You must set clear, consistent guidelines and expectations for your team to follow when they are working remotely. Guidelines are designed to create an even playing field, allowing remote workers to feel more productive and engaged. You want to create a sense of equality both in and out of the office. Be explicit about your expectations during this time, as individuals in your organization may have different ideas of what this working situation entails. Are employees expected to be online for a certain number of hours? Or during a specific time of the day? Be sure to communicate expectations and guidelines to create a sense of mutual understanding and preserve the working culture you have developed within your company. While remote, some employees may feel the need to immediately respond to requests to demonstrate that they are staying actively engaged. This is great for the company; however, it is also crucial that every employee can carve out time for meaningful work that requires uninterrupted attention. Be clear about the guidelines you have for your remote employees and what expectations you have regarding their performance, responsiveness, and work hours.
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Onboarding & Hiring
Your company will need to adjust hiring and onboarding processes; however, this still is an essential part of fostering culture with new employees early on. Designate one person (in most cases, HR) who will own remote onboarding to avoid possible oversights. Create a checklist to ensure that all items are collected and covered when welcoming new hires. Meet virtually to set expectations with new hires early on, establishing a sense of community by giving them goals to work toward that are bigger than themselves. Prior to onboarding a new employee, develop a plan for new remote hires to ensure they are introduced to key people, processes, and projects. Distinguish a list of tasks: what the company will do before the employee starts; a checklist for the first day; tasks for month one; and so on. Establish a clear schedule of what onboarding will look like during the first week, and the first 30, 60, and 90 days. During the remote onboarding process, it is essential to have a system that allows for electronic or paperless onboarding, where employees can view, sign and upload documents. Big Fish offers paperless electronic onboarding through our iSolved system, allowing employees to onboard remotely with ease. Big Fish provides numerous webinars demonstrating iSolved, click to watch our latest webinar ‘Using iSolved to navigate COVID-19 legislation.’ Provide new employees with the resources that are essential for success in your company, and ensure they have access. Check in regularly with new hires to be sure they are getting accustomed to their new work environment. Onboarding employees in groups, wherever possible, will minimize efforts and redundancy while creating a sense of community for new hires. Have everyone in your organization create an online bio with a photo (especially new hires), to allow your employees to get to know one another.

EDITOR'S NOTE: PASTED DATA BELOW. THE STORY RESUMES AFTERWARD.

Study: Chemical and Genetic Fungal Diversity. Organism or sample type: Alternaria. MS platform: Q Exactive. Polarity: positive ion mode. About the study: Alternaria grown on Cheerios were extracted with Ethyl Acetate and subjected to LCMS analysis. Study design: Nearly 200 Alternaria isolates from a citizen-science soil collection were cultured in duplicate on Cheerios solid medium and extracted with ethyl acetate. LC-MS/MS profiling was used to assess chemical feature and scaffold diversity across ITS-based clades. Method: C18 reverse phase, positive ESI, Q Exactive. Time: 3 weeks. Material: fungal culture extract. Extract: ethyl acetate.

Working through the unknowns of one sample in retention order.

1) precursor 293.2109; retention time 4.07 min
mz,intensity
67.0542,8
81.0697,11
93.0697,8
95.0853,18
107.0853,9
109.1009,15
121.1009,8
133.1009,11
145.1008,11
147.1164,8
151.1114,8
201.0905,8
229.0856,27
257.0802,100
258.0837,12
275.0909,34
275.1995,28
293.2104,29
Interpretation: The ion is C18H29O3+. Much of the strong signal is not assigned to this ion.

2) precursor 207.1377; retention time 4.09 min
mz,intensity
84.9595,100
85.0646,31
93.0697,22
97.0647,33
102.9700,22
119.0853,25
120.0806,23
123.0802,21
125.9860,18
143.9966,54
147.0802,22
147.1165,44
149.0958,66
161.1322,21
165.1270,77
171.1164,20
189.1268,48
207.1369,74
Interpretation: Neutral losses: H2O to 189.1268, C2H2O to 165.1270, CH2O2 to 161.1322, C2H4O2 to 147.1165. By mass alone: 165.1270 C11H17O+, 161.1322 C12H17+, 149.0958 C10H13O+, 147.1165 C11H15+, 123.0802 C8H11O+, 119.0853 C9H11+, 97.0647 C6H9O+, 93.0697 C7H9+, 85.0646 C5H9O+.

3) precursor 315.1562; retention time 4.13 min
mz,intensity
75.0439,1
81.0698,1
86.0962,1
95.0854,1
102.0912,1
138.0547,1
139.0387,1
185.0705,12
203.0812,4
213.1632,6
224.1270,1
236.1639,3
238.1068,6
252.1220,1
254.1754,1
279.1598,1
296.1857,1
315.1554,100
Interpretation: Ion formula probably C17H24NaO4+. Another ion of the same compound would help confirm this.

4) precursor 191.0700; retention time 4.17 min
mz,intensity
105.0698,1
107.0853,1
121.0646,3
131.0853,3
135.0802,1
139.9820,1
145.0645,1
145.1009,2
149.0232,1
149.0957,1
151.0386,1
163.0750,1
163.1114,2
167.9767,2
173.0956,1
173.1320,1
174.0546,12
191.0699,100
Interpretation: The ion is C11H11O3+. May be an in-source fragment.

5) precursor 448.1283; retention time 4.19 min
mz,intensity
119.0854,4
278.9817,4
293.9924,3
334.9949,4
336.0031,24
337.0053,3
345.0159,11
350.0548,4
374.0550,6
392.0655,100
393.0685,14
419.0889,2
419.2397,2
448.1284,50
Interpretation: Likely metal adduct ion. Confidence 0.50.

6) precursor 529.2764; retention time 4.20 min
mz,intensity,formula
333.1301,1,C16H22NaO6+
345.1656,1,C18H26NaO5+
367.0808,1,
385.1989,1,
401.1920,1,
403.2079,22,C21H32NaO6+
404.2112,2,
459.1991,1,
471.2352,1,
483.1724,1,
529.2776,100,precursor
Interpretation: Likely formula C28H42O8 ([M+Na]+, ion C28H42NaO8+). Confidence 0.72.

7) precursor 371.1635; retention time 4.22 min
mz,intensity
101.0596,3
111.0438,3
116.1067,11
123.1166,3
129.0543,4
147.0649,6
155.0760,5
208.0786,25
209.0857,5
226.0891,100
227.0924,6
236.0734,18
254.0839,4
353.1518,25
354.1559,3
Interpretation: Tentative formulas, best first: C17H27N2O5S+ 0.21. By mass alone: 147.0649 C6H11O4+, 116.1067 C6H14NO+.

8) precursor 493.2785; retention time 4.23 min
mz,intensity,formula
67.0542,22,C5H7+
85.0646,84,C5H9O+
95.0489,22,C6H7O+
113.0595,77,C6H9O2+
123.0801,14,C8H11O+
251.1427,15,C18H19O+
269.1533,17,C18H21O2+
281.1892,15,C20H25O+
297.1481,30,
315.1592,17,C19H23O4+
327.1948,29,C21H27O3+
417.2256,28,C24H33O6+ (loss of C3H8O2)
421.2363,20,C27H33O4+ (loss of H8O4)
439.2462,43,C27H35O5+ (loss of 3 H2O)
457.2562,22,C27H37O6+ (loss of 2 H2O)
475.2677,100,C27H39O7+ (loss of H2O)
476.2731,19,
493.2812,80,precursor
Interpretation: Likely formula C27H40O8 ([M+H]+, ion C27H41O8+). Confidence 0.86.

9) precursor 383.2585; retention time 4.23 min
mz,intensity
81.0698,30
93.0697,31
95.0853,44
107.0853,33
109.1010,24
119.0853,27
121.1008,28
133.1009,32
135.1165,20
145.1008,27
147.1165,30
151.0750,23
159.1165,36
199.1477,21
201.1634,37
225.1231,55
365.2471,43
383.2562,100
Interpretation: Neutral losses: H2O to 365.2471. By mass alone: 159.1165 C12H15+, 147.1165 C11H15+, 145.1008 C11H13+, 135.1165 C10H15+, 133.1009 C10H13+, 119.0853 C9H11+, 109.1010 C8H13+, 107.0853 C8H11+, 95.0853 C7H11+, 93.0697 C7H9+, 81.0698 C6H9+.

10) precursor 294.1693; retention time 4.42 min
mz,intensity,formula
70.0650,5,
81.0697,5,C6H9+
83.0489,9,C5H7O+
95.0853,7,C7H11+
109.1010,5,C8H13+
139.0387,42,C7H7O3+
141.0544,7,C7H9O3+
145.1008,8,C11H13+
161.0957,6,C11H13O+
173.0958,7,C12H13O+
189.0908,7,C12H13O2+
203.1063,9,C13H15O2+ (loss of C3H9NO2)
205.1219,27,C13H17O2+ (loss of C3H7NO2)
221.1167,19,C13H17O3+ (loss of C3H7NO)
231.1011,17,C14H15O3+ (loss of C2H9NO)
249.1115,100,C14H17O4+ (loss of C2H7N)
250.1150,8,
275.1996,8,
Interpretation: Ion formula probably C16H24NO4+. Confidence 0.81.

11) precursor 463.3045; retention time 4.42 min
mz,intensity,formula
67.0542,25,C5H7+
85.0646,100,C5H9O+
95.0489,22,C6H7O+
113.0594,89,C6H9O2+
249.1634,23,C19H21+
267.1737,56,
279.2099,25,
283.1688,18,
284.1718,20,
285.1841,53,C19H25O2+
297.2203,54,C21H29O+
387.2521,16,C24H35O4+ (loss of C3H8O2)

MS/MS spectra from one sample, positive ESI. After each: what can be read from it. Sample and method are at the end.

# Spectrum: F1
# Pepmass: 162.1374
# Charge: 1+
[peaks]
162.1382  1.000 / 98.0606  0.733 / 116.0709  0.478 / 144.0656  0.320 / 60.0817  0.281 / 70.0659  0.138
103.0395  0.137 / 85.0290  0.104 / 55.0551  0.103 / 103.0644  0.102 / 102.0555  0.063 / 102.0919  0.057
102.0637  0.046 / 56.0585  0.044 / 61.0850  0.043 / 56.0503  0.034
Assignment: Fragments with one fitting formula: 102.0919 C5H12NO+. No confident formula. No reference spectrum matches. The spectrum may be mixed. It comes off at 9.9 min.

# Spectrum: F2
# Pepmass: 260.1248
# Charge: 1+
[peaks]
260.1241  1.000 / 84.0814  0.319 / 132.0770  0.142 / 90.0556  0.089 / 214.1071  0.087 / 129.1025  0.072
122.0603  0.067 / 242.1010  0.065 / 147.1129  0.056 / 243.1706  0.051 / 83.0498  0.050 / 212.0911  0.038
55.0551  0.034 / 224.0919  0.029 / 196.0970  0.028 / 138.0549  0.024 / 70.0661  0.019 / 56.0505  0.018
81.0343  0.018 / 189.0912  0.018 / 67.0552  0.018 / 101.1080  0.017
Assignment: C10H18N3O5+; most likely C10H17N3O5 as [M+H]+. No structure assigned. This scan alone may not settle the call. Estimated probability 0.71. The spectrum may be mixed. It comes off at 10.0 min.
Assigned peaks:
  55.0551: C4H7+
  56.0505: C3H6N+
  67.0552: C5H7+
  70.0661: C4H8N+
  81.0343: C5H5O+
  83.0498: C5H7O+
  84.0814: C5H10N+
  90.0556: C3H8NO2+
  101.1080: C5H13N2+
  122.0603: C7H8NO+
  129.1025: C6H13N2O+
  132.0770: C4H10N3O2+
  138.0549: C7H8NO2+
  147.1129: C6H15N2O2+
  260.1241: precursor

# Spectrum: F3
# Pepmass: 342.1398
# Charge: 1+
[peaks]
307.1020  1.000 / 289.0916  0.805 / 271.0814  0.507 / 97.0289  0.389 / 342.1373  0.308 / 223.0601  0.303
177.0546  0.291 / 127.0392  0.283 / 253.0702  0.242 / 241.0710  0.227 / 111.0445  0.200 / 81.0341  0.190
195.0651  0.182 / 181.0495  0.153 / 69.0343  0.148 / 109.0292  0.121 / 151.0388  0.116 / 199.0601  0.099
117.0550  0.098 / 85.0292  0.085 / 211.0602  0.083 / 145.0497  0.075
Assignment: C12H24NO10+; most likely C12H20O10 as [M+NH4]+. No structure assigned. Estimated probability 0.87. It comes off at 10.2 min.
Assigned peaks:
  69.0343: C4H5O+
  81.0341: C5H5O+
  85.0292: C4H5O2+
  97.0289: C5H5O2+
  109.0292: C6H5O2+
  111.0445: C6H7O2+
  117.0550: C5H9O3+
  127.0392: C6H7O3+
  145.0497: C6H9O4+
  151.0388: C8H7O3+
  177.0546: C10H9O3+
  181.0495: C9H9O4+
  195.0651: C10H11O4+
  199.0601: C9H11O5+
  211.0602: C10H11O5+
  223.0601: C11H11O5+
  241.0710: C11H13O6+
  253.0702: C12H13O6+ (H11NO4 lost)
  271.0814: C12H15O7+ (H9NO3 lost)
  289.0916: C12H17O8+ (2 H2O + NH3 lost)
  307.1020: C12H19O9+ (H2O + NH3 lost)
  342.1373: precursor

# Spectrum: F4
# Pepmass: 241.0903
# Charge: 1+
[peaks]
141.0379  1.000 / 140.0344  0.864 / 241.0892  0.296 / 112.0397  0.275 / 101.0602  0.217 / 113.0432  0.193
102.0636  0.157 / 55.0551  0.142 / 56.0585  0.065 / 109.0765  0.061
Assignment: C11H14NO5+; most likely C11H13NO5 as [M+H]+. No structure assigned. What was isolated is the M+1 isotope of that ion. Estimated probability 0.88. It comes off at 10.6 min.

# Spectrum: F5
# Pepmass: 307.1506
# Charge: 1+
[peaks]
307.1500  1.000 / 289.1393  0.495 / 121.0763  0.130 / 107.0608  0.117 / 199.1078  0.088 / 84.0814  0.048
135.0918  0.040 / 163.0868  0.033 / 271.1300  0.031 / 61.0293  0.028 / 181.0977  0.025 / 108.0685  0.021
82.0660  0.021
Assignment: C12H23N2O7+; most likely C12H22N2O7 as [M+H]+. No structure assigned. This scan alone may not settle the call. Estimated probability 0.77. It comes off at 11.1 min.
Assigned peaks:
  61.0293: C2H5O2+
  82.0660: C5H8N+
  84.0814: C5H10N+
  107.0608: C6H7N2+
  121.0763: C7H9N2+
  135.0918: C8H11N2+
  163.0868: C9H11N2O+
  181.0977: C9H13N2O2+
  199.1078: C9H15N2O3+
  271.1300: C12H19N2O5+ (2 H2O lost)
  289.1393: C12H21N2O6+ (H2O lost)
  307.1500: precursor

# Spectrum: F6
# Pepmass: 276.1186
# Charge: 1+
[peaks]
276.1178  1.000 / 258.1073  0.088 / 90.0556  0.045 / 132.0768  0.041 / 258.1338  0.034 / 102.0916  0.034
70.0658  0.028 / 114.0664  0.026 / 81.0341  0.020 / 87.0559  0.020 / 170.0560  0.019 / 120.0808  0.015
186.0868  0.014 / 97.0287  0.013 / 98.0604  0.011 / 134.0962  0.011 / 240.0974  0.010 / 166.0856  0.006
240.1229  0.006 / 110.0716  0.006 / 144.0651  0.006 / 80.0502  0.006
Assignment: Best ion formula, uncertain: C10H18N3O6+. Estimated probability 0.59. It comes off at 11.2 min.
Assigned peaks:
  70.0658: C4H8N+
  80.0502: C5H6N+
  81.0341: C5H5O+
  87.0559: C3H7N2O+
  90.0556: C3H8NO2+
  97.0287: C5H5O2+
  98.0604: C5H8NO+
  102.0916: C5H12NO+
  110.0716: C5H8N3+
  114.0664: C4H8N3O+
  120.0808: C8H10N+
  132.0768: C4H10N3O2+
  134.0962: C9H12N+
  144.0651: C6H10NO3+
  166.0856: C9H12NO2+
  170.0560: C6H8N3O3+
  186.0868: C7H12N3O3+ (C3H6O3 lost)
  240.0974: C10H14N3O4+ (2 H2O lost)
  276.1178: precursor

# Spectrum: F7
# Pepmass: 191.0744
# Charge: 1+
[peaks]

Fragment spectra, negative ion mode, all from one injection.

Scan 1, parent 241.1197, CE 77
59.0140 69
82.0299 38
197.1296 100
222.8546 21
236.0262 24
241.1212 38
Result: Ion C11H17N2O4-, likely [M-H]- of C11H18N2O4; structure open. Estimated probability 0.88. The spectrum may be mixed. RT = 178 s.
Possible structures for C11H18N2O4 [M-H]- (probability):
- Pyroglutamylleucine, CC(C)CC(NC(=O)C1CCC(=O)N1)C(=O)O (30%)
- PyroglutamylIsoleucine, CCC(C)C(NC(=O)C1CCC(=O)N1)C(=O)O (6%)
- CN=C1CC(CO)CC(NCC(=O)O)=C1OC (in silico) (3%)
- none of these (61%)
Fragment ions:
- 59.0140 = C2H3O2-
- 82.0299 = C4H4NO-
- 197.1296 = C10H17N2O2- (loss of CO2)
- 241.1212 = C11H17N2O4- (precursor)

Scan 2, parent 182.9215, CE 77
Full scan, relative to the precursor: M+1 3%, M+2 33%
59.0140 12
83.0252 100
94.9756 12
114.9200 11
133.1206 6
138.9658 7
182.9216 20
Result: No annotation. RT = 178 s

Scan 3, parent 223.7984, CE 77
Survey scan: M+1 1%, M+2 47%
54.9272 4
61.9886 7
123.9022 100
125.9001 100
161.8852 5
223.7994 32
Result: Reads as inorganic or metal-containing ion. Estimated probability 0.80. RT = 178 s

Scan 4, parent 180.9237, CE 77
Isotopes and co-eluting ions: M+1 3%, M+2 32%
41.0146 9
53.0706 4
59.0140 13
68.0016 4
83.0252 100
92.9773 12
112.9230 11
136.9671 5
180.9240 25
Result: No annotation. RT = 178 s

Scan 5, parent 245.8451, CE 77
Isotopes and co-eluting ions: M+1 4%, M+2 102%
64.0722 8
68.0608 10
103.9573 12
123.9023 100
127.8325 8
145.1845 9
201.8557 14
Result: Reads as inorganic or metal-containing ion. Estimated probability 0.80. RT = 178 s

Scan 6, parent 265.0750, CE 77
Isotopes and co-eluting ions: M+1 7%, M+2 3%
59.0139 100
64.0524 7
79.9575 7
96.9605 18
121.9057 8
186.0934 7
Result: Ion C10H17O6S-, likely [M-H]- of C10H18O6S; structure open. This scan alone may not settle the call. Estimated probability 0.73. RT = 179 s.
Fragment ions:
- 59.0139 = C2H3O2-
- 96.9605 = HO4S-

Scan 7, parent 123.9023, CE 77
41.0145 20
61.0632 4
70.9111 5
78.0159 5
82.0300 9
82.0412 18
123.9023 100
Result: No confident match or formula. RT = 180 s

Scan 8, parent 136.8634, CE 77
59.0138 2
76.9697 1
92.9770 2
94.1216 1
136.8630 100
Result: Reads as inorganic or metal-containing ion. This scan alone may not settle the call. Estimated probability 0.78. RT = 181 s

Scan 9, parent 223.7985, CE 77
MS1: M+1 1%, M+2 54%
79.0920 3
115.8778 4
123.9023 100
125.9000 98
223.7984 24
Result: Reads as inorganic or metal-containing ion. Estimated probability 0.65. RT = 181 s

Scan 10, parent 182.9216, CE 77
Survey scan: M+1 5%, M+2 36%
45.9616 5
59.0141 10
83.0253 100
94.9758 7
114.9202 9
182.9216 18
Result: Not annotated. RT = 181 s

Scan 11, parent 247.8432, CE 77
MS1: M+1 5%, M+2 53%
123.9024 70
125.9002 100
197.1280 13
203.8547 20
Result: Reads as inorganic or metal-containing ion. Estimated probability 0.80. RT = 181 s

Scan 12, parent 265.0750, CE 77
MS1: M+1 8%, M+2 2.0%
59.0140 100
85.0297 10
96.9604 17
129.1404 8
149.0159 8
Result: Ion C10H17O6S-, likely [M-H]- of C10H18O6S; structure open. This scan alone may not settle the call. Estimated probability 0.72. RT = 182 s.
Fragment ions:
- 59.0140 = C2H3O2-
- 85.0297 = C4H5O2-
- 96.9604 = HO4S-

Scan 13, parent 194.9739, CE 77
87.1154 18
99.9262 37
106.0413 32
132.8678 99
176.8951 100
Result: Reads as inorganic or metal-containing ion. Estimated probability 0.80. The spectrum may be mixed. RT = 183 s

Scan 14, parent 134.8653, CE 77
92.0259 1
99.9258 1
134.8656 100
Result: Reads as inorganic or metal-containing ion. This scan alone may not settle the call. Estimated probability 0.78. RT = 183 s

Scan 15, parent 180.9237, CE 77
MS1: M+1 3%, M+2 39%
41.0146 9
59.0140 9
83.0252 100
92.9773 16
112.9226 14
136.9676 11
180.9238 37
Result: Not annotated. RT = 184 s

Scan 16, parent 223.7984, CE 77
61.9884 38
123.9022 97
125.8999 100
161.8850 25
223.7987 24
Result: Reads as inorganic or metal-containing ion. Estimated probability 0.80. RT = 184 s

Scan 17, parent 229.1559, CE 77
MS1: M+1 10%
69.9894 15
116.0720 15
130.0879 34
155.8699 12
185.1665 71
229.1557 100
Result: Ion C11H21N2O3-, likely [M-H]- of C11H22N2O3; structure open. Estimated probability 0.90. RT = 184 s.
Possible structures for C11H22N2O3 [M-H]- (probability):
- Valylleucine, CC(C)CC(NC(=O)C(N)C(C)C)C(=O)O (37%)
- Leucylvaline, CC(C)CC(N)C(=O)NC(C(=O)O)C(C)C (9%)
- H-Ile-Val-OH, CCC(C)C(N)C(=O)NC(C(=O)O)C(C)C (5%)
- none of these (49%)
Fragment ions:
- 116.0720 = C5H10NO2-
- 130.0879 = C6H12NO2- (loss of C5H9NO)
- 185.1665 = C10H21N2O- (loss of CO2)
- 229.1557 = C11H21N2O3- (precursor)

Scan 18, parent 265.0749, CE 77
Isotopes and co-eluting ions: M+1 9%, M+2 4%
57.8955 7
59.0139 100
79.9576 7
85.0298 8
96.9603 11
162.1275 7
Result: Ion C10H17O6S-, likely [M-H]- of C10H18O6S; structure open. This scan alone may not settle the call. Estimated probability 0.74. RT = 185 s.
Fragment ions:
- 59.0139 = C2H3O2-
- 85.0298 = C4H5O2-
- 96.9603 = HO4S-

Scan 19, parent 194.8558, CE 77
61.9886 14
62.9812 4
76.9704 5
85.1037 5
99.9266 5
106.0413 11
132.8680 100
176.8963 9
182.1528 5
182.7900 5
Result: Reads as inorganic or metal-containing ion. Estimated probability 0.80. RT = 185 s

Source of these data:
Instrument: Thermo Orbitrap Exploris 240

Communication & Collaboration